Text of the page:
Which would be of greater benefit: a cap and trade system to limit CO2 production or an RPS approach? Recently I have been reading about the resistance of large utilities to buy into a national RPS as a means of limiting CO2 emissions, they tend to prefer a cap and trade approach to the matter. Their concern is being forced into certain technology choices and would prefer to be given CO2 caps and chose how they will meet (or trade) them. What are the pros and cons of each approach? Does there seem to be a best choice for the nation at this time? Thanks. — Gary J., Cleveland, Ohio
Gary, Thanks for the question and raising this particular point. Different incentives have different missions and yield different results. A Renewable Energy Portfolio Standard (RPS) either at the state or national level is designed to diversify electricity supply for a varied number of reasons including leveling energy price fluctuations, protecting against fuel scarcity or cutoffs, stabilizing the electric grid and reducing both regulated and unregulated emissions from the electric utility sector. Tax incentives are used to help drive demand so industry can scale-up manufacturing, assembly and installation that will eventually lower prices and make the technologies more available.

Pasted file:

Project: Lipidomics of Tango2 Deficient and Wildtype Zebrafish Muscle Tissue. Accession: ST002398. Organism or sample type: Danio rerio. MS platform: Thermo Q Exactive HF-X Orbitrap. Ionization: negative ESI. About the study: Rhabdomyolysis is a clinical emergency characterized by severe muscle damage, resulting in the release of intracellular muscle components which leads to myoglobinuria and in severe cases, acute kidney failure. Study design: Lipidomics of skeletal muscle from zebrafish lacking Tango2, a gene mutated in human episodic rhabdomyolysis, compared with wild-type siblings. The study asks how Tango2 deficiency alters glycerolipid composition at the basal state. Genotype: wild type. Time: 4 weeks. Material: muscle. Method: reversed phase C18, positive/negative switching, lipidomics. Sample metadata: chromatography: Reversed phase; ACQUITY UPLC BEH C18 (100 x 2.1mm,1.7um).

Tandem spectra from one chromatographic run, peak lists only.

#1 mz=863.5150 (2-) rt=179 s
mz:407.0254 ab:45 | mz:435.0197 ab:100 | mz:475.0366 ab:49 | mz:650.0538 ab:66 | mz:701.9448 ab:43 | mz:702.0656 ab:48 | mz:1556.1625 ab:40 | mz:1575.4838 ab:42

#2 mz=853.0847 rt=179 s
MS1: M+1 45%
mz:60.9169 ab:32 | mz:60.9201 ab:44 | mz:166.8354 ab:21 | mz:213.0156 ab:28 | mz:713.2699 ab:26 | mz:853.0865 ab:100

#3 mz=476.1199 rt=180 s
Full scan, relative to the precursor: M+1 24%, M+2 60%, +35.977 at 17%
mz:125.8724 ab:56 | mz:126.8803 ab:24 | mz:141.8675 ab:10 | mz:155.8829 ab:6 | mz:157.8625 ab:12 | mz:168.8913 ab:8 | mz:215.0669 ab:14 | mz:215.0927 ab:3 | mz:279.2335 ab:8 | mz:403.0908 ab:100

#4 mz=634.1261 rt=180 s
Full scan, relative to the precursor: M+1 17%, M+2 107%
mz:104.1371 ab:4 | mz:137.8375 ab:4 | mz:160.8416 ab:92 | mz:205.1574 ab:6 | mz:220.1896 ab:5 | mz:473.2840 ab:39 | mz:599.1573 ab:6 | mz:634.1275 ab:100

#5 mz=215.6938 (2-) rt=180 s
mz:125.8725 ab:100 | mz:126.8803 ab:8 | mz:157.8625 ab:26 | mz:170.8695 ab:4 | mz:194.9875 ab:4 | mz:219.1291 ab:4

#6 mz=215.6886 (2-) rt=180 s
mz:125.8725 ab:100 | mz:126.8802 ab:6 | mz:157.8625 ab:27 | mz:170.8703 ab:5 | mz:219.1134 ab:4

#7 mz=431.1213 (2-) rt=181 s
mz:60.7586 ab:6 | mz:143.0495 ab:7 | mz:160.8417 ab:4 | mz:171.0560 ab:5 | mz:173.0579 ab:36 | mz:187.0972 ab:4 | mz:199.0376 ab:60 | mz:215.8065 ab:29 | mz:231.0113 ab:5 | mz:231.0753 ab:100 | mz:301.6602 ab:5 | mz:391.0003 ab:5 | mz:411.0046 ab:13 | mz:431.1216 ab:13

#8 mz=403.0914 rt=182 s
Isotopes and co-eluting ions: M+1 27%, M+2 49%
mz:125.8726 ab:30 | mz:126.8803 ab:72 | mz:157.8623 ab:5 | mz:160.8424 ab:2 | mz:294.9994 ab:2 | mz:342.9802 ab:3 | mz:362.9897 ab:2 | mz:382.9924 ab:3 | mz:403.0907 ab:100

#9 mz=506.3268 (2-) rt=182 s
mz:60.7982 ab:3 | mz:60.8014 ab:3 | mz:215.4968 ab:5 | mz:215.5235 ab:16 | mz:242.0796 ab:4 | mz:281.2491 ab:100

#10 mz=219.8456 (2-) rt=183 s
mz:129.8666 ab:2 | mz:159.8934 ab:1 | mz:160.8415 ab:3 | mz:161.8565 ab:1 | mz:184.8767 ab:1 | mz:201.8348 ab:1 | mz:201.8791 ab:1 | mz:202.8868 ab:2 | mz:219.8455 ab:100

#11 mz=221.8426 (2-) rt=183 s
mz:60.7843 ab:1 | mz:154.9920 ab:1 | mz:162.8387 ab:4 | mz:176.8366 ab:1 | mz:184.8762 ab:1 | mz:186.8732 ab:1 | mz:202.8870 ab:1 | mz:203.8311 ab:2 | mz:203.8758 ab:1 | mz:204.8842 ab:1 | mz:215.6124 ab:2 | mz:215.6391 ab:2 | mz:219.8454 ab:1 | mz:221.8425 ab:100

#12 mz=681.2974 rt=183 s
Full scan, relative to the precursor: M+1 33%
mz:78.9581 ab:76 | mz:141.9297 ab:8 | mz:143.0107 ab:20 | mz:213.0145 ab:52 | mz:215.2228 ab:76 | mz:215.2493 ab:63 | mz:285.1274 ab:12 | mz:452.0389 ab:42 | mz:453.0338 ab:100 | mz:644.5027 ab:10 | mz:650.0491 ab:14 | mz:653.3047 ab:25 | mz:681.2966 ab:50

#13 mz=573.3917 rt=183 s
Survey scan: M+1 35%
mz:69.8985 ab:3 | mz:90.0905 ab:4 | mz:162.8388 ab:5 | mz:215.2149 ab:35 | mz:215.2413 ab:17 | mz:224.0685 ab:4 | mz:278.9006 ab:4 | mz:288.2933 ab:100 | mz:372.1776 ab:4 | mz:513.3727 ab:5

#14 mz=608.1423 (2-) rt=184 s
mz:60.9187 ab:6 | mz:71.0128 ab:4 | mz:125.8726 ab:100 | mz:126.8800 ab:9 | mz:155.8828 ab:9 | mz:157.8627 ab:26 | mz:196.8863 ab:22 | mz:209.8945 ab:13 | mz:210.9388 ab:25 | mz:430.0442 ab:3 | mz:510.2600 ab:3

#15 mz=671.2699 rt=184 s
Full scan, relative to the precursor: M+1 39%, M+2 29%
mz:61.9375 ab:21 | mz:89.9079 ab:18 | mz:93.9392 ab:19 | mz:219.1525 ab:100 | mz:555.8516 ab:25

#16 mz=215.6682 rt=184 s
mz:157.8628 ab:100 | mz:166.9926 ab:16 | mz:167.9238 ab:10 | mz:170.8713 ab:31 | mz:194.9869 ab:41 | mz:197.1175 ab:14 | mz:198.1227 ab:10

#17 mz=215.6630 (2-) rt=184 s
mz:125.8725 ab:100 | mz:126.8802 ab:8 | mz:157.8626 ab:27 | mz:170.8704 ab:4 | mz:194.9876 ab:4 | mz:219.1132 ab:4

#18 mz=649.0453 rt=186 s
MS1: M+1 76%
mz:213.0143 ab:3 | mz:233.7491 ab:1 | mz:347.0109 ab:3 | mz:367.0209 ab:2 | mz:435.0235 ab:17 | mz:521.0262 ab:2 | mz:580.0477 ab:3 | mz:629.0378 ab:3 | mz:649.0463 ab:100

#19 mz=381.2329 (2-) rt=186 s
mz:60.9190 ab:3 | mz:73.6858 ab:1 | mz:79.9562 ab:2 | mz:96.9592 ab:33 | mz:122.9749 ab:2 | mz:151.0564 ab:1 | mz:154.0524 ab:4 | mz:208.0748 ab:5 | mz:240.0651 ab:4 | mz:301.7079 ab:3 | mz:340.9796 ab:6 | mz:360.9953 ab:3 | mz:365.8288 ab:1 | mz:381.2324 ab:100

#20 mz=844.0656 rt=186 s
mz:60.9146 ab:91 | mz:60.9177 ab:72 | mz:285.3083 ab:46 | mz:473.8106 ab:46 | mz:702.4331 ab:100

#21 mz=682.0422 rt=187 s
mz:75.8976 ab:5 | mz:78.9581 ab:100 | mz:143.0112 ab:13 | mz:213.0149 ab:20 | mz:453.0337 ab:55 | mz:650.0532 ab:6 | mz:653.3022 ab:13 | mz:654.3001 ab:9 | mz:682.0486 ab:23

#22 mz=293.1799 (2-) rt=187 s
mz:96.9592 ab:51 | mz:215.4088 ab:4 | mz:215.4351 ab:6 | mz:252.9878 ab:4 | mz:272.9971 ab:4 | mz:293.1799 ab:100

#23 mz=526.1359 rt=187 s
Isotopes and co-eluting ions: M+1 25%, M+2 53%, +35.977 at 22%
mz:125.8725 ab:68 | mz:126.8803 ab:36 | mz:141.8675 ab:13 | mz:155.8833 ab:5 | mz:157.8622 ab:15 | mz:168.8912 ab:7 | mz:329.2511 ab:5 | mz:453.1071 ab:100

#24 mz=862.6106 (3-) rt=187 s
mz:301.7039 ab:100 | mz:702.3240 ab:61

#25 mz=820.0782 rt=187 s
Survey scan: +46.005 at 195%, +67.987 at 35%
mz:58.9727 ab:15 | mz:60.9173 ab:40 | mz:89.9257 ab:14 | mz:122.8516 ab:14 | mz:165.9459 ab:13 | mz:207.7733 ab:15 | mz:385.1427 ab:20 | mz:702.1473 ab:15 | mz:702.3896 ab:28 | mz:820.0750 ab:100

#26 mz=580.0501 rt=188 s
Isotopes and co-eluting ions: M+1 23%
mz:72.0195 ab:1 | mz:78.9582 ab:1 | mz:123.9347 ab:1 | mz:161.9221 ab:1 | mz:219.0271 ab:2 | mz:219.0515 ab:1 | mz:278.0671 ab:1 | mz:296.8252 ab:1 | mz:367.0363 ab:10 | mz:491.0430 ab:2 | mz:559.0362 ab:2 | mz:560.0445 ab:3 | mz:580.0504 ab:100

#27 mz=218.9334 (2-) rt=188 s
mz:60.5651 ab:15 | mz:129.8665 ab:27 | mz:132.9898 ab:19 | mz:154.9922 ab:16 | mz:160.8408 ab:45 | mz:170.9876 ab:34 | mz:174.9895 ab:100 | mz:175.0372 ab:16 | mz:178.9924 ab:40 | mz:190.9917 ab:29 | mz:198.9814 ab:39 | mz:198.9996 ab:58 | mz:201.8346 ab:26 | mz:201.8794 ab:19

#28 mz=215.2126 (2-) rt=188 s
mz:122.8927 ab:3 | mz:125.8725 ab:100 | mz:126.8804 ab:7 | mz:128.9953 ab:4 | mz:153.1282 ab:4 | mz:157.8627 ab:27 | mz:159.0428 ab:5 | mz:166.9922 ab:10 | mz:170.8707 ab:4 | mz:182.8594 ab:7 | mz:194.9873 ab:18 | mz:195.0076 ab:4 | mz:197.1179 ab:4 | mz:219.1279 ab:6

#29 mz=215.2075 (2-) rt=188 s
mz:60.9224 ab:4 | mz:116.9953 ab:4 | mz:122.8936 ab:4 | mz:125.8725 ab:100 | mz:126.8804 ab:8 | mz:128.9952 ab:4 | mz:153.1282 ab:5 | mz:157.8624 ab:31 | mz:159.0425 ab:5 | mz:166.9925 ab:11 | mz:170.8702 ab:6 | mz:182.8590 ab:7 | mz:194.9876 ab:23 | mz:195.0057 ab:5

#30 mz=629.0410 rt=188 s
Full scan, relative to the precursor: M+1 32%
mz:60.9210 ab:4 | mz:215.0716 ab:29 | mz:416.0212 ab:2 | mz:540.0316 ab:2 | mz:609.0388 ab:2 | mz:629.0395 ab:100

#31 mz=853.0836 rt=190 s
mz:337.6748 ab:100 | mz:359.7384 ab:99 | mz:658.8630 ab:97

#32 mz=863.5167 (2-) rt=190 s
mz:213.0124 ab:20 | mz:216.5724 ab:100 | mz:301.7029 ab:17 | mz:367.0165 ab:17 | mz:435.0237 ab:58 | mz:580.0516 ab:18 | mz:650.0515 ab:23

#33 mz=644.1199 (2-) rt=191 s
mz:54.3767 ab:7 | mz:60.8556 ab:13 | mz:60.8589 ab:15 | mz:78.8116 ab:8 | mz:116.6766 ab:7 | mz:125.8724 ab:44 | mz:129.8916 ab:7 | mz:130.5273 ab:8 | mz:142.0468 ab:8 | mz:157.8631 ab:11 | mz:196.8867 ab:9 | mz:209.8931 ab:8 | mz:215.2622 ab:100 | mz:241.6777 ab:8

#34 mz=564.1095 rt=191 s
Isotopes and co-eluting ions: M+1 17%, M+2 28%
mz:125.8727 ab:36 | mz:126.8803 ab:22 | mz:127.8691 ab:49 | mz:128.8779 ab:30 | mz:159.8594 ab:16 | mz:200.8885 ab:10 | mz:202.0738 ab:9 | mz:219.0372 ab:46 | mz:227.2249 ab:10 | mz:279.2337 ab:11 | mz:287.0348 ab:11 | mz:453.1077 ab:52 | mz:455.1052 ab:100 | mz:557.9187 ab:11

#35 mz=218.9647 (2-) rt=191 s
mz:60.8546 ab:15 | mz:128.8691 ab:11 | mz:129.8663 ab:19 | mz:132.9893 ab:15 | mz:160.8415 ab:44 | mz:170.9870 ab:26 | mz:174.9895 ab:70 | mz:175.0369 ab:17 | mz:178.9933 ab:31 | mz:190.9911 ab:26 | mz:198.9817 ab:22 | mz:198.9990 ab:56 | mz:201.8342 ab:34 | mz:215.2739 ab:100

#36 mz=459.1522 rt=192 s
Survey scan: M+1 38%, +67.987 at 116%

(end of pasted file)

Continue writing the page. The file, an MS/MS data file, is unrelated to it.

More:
Cap and Trade is primarily a tool being considered by policymakers to reduce greenhouse gas emissions — basically allowing more polluting sectors to buy their way out of their situation by supporting low emissions applications, which may or may not include renewable energy, elsewhere. Carbon taxes, another approach to curbing greenhouse gas emissions, monetizes carbon output by adding to the cost of carbon intensive fuels so businesses and utilities look at other fuel options — which is probably a better tool to enhance the use of renewable energy.
So to directly answer your question, RPS’s were not instituted to directly deal with greenhouse gas emissions reductions, though of course they help. Other approaches now being discussed by Congress and by some state and local governments including cap and trade and, to a lesser extent, carbon taxes are focused on greenhouse gas emissions reductions.